Even with this fix there may still be large file restrictions as not
    all code uses these 'core' functions.
    Note though that [BUG:749600] covers CORE functions - some areas of code
    may still have problems.
    Eg: CORE is not used for SQL*Loader input file I/O

  - The UTL_FILE package uses the 'core' functions mentioned above and so is
    limited by 2Gb restrictions Oracle releases which do not contain this fix.
    <Package:UTL_FILE> is a PL/SQL package which allows file IO from within

Port Specific Information on "Large Files"
  Below are references to information on large file support for specific
  platforms. Although every effort is made to keep the information in
  these articles up-to-date it is still advisable to carefully test any
  operation which reads or writes from / to large files:

LVL 48

Expert Comment

ID: 6983099
Summary File Limits for Oracle on Sun Solaris (32 bit Oracle releases)
OS Limits
    Release              Max file-system size       Max OS File size  
    <  Solaris 2.6            1Tb (UFS)                   2Gb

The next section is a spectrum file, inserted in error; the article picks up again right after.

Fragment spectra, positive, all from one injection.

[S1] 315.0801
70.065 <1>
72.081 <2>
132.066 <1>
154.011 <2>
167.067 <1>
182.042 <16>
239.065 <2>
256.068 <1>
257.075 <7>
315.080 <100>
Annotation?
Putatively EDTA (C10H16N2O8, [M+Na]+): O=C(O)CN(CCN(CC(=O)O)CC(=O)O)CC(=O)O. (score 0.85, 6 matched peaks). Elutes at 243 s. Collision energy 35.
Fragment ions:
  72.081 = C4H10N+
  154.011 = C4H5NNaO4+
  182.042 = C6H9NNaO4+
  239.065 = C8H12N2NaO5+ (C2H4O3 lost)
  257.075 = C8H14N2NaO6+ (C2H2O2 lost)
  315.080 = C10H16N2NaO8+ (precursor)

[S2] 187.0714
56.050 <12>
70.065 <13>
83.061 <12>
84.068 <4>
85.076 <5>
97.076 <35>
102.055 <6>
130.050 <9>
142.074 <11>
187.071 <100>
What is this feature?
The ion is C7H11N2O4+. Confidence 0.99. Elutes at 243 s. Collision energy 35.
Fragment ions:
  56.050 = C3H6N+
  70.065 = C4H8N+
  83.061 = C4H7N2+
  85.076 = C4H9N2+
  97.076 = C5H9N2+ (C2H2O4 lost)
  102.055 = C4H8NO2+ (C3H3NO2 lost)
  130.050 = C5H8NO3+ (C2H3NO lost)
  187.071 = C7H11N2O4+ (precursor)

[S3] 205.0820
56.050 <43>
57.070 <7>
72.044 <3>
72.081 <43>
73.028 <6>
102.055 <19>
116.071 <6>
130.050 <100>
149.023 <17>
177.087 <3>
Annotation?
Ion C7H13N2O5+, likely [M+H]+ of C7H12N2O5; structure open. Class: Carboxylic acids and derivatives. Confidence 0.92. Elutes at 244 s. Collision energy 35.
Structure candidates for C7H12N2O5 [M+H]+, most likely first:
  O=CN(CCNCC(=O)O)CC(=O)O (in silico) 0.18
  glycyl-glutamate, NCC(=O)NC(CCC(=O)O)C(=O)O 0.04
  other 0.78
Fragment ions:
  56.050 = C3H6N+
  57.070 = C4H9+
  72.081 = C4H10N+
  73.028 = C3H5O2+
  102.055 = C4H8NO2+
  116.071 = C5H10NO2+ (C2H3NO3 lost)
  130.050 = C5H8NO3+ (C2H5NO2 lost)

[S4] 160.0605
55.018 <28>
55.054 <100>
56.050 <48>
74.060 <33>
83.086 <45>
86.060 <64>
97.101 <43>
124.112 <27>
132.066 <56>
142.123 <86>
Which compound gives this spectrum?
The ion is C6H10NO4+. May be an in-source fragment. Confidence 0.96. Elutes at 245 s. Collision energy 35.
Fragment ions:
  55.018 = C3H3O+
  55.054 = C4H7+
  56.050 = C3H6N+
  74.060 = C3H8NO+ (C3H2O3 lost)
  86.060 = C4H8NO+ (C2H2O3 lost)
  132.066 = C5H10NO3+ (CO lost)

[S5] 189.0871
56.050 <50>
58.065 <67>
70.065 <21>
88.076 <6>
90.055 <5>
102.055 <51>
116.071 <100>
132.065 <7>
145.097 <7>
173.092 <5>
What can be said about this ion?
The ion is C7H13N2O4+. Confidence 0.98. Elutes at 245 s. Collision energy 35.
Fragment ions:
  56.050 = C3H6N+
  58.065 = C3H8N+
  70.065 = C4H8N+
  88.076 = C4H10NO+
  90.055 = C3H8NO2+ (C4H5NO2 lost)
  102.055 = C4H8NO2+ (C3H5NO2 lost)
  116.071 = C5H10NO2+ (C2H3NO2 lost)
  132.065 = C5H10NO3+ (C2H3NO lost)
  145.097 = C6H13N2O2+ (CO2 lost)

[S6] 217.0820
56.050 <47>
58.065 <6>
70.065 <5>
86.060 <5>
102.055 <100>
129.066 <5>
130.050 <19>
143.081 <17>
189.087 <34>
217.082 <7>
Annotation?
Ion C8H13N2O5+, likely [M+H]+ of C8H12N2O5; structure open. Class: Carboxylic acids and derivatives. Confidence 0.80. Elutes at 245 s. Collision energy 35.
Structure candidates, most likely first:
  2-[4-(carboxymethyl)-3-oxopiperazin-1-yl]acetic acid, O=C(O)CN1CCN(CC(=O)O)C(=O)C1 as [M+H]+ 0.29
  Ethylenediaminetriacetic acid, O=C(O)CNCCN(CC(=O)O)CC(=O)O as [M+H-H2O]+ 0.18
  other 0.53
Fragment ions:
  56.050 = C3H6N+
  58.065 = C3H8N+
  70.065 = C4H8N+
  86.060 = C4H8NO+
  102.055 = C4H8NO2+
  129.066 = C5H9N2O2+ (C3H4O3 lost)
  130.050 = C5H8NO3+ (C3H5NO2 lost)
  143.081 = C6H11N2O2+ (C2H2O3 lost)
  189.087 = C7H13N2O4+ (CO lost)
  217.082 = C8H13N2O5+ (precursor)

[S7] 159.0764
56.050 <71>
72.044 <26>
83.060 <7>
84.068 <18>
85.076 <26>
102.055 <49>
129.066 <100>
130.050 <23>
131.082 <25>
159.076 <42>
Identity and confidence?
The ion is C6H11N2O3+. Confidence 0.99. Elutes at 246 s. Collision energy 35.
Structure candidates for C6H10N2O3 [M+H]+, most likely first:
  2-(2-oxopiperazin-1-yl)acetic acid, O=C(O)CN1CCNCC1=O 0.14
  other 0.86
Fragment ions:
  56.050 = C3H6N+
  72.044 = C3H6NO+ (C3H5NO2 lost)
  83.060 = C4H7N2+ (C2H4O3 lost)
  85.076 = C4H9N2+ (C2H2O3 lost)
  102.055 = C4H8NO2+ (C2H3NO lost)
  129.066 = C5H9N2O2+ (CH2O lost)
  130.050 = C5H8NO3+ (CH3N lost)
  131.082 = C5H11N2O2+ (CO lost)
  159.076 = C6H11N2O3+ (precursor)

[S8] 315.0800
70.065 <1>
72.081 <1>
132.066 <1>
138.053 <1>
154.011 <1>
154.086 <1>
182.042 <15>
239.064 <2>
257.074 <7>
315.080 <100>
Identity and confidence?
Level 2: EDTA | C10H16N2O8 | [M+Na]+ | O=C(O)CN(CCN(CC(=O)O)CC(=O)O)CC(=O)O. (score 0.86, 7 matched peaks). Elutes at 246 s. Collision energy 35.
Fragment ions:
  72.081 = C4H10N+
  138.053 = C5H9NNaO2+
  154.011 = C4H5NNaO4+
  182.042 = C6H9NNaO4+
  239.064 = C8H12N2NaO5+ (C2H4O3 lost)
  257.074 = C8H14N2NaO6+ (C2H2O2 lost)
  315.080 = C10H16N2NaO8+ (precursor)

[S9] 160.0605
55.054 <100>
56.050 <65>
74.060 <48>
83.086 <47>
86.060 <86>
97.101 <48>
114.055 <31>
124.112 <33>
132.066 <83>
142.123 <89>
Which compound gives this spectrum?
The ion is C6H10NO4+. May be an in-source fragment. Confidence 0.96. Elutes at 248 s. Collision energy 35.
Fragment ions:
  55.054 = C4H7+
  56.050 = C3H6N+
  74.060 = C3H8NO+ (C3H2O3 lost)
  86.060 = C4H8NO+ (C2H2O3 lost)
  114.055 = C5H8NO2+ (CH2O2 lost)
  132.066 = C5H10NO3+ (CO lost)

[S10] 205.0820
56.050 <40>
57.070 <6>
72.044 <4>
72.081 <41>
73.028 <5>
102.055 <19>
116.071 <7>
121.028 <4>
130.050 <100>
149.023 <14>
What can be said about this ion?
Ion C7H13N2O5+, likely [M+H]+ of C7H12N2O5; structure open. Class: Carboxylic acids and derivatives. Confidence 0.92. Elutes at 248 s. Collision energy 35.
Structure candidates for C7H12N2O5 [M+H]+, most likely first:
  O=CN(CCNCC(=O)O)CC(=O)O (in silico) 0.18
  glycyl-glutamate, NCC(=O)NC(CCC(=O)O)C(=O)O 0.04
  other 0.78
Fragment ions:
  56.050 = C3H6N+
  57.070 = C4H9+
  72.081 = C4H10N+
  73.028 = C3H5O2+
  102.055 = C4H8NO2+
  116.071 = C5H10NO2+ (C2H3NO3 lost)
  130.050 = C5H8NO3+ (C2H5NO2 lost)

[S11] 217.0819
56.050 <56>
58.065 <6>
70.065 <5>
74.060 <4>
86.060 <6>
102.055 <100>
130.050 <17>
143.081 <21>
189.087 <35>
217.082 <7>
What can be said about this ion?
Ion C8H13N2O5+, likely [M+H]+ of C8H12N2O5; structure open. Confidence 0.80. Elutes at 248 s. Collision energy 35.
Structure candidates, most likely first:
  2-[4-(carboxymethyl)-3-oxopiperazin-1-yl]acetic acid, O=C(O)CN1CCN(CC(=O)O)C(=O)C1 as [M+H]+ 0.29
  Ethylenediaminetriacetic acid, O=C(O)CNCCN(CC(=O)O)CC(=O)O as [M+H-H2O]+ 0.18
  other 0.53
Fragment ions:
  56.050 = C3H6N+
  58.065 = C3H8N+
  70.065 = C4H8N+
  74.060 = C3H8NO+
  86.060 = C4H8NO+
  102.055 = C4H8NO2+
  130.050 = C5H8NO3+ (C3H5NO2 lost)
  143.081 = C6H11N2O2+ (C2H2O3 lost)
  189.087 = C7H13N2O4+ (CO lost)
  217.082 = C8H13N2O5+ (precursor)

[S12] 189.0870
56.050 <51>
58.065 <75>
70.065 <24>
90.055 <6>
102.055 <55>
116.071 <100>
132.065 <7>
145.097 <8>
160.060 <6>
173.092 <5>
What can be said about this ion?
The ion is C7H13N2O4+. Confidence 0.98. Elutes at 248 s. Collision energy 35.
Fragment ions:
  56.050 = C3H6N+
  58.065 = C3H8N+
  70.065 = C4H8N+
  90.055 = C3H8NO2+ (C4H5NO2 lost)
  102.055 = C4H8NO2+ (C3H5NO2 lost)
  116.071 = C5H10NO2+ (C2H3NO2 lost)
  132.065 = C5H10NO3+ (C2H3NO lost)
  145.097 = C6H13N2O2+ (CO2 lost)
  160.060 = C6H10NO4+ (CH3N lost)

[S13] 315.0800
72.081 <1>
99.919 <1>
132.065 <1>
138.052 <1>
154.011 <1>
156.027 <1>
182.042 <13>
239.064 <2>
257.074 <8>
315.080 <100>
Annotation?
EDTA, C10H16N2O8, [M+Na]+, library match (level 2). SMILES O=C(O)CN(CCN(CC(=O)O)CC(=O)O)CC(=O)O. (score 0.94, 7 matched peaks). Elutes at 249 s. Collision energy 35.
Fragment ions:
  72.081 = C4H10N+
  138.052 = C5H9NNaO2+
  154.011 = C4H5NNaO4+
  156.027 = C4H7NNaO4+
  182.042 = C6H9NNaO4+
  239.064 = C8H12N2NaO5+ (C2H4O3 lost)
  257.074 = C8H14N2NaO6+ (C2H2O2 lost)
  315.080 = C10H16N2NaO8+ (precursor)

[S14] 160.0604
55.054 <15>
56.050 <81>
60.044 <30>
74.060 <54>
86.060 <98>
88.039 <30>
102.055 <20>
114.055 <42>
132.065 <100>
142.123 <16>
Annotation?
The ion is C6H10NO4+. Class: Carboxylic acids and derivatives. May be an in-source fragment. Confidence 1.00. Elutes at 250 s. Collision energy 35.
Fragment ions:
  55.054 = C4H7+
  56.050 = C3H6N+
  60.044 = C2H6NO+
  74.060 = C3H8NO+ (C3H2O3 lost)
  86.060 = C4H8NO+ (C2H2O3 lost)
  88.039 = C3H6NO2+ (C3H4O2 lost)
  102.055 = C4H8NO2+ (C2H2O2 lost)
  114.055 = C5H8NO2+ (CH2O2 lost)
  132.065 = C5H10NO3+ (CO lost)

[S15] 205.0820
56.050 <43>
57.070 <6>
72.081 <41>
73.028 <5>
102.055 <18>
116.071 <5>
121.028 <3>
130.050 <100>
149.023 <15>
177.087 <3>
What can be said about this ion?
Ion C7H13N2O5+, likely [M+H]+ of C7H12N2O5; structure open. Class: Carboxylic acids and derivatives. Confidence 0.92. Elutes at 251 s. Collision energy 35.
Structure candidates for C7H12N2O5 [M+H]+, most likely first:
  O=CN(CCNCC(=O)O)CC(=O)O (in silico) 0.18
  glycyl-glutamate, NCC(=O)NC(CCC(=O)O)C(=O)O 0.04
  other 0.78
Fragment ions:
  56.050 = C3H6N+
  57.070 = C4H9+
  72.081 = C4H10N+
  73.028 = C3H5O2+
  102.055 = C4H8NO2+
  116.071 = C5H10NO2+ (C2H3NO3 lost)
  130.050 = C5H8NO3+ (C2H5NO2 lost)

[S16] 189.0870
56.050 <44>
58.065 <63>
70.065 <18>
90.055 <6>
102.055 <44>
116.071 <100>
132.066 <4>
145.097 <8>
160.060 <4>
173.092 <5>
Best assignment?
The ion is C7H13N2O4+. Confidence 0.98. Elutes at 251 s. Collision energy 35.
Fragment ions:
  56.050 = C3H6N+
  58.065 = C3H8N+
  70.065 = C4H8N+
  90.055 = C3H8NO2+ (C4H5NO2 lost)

>= Solaris 2.6            1Tb (40 bits)               1Tb

  PLEASE NOTE: In order to use large files on file systems the
             file system must be mounted with the 'largefiles' option

        Shell           Query/Set               Defaulted In
        -----           ---------               ------------
        ksh / sh        ulimit                  /etc/profile
        csh             limit [-h] filesize    

Oracle Limits
  IMPORTANT: There is a generic limit on the maximum Oracle datafile
             size of 4million Oracle data blocks. The exact limit is
             4194303 * DB_BLOCK_SIZE. Some Oracle operations may try
             to exceed this as alerted in [NOTE:112011.1].
  See [NOTE:62427.1] for generic 2Gb information.

  The matrix below shows where Oracle can work with files >=2Gb in size
  on Solaris.

SOLARIS 2.6 / 2.7 / 2.8
              File           Exp/   Loader
  Oracle      System  Raw   Imp**  see **   UTL_FILE  Notes (see below)
  =========================================================================       >4Gb  >=2Gb  >=2Gb   >=2Gb   >=2Gb 32Bit >4Gb  >=2Gb   <2Gb   <2Gb    <2Gb 64Bit >4Gb  >=2Gb   <2Gb    ?            ?             Exp is a 32bit executable       >4Gb  >=2Gb   <2Gb#A  #9     >2Gb       >4Gb  >=2Gb   <2Gb   <2Gb    <2Gb      <4Gb#6 >=2Gb   <2Gb   <2Gb    <2Gb      #6 #8       <2Gb  >=2Gb   <2Gb   <2Gb    <2Gb      #4 #8